Why is the universe the way it is?
One of the most important questions that almost all thinkers, philosophers and people like you and I have asked is, “Why does the universe exist at all? And why is it the way it is?” In response to this question there are those who say that the universe is uncaused, in other words it is eternal, meaning it has no beginning and no end. If this is true, there should be an infinite history of past events. However, the infinite in the real world is not possible as it implies a quantity that is limitless. Let’s take the following examples into consideration: if there were an infinite number of books in a room and two were taken away, how many would be left? The response may be “infinity” or for those who are logically inclined “infinity minus two”. In any case, the responses don’t make sense because although two have been taken away from infinity there still remains infinity!
Consequently, we’re not able to count the remaining books left in the room. Therefore the infinite leads to contradictions and simply doesn’t exist in the real world (although it exists in mathematical discourse; however it is based upon certain axioms and conventions). Therefore, it logically follows that the universe must have a finite history of past events, which indicates that it must have begun to exist at some point in time.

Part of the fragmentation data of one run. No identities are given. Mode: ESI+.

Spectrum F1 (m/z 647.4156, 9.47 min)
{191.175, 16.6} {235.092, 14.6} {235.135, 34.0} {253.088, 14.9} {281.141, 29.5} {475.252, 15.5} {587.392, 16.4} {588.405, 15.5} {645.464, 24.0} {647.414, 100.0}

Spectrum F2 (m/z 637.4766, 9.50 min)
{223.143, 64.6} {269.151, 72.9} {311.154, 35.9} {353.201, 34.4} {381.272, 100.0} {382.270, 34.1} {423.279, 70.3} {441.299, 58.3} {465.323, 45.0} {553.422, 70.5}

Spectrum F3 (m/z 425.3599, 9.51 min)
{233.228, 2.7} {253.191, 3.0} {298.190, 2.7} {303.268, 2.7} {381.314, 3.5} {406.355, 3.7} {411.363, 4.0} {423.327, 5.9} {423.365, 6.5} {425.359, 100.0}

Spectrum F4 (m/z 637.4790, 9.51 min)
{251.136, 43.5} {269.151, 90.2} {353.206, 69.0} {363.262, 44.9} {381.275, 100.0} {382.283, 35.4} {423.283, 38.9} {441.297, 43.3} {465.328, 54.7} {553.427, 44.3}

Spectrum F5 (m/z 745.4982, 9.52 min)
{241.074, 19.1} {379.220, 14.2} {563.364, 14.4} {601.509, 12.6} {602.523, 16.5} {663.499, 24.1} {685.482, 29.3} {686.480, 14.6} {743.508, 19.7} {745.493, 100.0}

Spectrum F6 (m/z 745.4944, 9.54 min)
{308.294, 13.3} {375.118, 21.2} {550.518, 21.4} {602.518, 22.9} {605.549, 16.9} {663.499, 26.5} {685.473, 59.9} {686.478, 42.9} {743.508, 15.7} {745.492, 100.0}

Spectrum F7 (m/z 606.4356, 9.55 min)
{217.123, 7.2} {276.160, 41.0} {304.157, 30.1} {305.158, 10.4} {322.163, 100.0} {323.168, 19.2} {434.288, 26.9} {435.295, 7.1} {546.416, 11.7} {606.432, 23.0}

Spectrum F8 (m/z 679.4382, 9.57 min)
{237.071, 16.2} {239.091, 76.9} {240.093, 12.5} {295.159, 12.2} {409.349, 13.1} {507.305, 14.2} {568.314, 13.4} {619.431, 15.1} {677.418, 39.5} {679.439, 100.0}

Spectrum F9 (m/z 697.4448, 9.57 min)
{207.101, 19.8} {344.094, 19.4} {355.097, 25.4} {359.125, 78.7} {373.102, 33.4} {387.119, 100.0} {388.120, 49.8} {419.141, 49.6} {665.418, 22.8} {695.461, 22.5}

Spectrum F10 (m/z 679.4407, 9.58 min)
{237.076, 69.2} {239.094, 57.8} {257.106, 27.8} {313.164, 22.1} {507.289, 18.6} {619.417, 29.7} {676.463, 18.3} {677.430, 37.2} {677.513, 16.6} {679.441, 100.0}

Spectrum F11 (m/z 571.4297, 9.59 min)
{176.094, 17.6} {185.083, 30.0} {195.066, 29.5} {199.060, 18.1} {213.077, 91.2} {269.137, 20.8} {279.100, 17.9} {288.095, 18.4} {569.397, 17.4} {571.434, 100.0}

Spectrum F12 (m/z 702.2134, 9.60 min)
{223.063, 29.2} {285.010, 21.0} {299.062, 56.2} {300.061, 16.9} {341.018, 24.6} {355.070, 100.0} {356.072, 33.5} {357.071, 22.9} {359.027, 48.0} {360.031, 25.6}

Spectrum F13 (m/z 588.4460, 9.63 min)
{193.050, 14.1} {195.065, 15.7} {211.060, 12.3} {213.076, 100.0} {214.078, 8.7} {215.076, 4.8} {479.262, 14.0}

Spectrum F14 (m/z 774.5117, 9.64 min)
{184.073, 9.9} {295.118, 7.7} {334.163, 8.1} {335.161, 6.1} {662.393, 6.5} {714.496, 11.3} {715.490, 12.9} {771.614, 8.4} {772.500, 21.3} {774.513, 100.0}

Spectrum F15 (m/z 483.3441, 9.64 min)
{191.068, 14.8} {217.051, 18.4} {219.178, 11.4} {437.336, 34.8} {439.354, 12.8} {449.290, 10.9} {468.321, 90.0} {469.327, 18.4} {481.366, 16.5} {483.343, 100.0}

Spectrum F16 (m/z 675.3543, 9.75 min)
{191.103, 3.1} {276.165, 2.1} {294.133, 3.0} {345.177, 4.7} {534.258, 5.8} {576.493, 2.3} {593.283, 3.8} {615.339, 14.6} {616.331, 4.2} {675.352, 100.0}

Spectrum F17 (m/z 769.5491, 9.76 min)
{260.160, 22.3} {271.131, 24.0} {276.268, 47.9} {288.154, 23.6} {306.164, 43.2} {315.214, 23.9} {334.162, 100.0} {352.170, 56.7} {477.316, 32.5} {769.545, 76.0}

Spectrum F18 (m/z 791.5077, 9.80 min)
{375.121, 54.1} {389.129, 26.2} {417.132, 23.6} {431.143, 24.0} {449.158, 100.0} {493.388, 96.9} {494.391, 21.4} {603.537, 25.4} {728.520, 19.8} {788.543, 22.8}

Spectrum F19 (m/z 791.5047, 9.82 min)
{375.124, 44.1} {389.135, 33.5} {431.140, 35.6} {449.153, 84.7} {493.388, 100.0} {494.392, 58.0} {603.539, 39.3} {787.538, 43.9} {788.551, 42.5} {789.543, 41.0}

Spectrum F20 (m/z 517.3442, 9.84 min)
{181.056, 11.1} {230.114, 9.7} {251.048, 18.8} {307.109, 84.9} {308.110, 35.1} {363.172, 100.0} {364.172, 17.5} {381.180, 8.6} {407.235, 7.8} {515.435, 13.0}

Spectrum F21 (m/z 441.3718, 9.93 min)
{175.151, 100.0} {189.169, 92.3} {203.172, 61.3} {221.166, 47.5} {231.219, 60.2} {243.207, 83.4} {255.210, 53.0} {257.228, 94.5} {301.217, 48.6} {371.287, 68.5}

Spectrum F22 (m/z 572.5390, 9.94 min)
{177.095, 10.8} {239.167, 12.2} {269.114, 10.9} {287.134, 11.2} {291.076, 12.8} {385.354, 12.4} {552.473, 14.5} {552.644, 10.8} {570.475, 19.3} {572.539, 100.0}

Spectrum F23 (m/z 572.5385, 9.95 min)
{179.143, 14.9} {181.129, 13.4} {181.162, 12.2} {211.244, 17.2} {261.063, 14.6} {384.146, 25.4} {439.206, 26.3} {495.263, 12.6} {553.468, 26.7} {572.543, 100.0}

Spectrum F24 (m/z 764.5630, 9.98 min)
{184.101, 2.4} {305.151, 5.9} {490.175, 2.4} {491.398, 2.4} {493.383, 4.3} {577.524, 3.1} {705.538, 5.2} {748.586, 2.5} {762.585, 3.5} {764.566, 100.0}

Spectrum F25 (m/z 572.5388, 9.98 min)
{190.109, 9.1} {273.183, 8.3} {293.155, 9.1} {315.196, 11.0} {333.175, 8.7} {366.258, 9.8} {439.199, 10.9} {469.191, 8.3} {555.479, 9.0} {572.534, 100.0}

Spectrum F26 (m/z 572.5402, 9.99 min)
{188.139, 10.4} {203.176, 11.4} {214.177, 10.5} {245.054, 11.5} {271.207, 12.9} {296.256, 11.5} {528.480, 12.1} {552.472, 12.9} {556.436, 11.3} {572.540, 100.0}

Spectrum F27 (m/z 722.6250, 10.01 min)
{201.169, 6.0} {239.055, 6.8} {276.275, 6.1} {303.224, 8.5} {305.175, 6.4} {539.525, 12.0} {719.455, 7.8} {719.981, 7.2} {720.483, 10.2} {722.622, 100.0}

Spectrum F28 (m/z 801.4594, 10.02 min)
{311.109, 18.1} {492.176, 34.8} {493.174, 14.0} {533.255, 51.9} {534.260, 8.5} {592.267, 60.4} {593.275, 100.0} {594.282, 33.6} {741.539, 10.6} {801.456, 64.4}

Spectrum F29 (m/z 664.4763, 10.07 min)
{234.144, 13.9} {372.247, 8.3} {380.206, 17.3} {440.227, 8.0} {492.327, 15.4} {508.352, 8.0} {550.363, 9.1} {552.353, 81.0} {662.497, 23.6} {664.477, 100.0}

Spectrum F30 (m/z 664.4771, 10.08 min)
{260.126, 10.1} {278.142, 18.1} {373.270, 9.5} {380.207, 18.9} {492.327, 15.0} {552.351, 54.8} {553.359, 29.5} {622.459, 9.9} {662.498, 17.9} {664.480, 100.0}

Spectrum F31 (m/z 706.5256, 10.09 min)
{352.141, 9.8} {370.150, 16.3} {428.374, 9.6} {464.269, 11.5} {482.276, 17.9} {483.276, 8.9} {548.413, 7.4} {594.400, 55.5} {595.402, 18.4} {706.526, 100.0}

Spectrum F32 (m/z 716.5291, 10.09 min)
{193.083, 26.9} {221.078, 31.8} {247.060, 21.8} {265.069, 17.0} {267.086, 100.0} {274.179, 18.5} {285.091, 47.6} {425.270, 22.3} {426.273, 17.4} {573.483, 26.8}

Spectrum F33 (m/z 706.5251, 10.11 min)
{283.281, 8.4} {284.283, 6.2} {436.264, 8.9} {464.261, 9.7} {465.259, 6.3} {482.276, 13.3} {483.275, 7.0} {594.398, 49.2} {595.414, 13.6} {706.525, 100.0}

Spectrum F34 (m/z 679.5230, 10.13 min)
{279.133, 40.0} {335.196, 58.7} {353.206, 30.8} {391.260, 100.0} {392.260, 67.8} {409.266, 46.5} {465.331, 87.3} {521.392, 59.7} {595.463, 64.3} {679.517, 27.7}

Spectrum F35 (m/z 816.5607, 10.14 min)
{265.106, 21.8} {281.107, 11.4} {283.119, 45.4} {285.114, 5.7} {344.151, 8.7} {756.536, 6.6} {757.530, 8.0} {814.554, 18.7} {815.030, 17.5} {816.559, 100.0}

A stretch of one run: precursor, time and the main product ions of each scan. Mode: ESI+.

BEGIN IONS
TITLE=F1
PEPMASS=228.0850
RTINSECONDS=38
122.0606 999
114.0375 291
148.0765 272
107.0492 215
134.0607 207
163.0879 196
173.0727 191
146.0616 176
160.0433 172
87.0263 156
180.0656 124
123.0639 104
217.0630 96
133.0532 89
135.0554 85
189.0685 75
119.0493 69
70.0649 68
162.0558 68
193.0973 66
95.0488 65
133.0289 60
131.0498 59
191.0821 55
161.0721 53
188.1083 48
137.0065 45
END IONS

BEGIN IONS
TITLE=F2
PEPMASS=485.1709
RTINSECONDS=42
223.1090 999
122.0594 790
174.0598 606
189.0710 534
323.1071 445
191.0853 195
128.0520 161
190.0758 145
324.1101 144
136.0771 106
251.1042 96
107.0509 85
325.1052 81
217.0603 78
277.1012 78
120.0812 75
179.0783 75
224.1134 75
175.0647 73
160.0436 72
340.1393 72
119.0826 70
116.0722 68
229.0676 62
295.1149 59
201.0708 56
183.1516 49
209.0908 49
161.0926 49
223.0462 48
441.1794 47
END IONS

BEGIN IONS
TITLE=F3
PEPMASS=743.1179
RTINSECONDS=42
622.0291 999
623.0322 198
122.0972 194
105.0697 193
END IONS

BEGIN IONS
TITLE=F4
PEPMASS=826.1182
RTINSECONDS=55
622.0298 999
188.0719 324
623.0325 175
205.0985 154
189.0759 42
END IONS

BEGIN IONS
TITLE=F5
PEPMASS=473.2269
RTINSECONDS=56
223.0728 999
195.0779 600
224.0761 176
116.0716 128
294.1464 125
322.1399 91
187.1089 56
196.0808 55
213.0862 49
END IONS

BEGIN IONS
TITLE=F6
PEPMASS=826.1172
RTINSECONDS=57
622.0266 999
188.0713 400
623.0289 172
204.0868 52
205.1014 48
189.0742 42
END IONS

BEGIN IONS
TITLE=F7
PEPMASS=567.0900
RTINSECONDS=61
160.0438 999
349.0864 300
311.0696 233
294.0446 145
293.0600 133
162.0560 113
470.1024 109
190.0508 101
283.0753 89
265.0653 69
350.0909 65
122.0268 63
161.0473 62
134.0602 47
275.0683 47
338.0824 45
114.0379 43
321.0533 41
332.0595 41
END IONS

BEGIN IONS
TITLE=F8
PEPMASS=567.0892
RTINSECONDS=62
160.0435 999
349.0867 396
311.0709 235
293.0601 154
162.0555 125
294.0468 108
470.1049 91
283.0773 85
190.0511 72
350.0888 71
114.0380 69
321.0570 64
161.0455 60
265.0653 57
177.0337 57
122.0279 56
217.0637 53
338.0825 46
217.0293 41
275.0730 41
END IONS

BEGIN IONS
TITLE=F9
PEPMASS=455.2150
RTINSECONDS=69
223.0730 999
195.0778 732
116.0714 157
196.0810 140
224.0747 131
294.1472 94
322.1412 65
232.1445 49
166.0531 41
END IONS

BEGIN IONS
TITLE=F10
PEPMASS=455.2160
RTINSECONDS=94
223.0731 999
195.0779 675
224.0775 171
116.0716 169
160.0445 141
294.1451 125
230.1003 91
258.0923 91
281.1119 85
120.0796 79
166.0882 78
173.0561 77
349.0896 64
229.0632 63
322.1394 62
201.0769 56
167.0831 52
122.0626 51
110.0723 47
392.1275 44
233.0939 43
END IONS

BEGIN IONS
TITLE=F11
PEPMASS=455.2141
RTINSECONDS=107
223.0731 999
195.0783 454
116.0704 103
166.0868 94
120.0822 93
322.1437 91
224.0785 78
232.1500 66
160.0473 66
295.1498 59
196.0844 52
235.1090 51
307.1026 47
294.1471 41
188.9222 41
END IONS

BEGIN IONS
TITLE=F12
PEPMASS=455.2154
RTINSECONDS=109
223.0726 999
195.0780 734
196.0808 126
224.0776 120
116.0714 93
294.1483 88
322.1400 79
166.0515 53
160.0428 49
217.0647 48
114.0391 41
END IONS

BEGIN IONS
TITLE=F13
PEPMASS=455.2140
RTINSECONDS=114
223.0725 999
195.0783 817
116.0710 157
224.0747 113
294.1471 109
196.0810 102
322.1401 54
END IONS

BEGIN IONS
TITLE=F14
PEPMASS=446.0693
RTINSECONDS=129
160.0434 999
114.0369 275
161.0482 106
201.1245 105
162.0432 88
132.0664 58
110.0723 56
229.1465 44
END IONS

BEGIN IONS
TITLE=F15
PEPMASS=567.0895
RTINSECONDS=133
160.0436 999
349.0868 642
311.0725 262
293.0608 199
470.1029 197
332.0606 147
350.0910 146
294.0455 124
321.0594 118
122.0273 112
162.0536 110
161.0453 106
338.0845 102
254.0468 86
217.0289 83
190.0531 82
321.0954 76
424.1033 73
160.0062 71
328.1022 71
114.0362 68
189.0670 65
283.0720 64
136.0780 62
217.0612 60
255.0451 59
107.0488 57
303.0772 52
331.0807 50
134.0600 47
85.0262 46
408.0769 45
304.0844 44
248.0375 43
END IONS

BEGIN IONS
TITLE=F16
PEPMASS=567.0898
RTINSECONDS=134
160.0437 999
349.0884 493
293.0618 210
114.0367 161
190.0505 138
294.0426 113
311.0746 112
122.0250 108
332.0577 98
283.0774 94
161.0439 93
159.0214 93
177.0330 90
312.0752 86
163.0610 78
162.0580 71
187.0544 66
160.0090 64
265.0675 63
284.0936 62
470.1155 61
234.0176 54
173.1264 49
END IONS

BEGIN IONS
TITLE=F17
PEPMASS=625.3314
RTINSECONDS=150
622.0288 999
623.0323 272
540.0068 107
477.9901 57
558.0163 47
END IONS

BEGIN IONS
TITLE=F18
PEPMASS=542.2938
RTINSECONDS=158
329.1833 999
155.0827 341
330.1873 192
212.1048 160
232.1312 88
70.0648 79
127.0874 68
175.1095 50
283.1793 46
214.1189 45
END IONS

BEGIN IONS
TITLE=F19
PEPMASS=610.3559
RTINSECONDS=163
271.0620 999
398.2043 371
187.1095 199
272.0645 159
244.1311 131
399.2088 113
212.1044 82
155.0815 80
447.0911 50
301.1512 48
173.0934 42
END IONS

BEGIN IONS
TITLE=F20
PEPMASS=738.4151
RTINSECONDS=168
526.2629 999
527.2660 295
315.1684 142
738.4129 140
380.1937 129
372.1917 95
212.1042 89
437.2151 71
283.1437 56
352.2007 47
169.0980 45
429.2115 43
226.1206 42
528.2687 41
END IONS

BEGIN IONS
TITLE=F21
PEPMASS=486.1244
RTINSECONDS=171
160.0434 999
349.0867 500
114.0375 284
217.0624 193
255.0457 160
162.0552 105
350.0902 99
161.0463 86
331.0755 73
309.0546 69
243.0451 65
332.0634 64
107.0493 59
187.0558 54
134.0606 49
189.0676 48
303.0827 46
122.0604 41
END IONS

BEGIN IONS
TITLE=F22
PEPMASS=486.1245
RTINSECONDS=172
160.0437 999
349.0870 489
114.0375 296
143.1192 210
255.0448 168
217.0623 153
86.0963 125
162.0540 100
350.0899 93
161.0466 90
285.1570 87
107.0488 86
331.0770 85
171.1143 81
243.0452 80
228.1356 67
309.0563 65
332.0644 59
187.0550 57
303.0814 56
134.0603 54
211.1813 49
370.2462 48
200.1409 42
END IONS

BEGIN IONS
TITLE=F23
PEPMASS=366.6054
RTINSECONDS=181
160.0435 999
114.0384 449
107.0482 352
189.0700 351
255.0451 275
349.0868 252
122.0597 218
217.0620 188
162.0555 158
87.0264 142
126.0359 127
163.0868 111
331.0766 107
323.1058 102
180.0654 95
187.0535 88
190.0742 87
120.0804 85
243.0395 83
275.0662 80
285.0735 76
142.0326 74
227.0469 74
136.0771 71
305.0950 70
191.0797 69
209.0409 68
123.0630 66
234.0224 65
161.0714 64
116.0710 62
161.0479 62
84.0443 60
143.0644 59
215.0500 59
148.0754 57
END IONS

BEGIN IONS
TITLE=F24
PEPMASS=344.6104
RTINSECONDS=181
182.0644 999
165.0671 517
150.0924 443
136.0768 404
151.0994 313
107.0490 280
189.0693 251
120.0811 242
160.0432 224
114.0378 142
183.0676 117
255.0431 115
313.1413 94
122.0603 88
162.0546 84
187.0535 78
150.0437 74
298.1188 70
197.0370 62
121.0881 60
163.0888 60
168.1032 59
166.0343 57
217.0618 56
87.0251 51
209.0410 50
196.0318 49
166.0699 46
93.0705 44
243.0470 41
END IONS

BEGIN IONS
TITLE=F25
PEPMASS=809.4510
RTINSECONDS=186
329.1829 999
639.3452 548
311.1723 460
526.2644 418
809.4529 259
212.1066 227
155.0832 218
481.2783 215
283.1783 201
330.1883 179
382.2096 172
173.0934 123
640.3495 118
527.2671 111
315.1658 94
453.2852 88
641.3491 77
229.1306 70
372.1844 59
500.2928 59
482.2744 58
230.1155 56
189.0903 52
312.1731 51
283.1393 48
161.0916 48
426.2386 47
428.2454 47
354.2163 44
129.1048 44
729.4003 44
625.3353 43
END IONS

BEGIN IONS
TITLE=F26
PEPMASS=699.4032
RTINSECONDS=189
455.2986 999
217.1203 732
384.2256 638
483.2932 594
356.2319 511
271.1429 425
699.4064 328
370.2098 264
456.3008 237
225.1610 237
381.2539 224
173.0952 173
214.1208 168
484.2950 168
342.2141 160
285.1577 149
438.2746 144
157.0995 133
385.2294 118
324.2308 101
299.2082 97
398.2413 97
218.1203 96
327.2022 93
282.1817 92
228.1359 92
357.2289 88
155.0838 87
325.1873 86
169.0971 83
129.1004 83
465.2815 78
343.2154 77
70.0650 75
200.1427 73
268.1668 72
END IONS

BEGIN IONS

The above may sound too philosophical, but it is also supported by scientific evidence, for instance, Stephen Hawking, in his lecture The Beginning of Time states, “The conclusion of this lecture is that the universe has not existed forever. Rather, the universe, and time itself, had a beginning in the Big Bang, about 15 billion years ago.”1
According to contemporary cosmologists, the universe began at time zero with the event commonly called the “Big Bang”. The theory postulates that the universe began as a “singularity”, an extremely hot and dense entity that expanded and subsequently cooled, going from something incredibly small and hot to the current size and temperature of our universe. In light of these facts, it is interesting to note that there is no scientific explanation as to what happened before time zero. In addition to this, the Big Bang theory can only postulate what happened 1 x 10-34 seconds after the Big Bang but not anytime before it. What happened before this particular point in time is unknown.
In the context of the above discussion, it can be concluded that generally physicists agree that as a result of the Big Bang, physical time and space were created as were energy and matter. So two premises can be drawn from all the above:
1. Whatever begins to exist has a cause.
2. The universe began to exist.
Therefore the universe has a cause.
How do we get to this conclusion? Well, if everything we know and see that begins to exist has a cause, for example a noise in the room or the pyramids at Giza, then the universe – which also began to exist -must also have a cause.
The Cause for the Universe = God?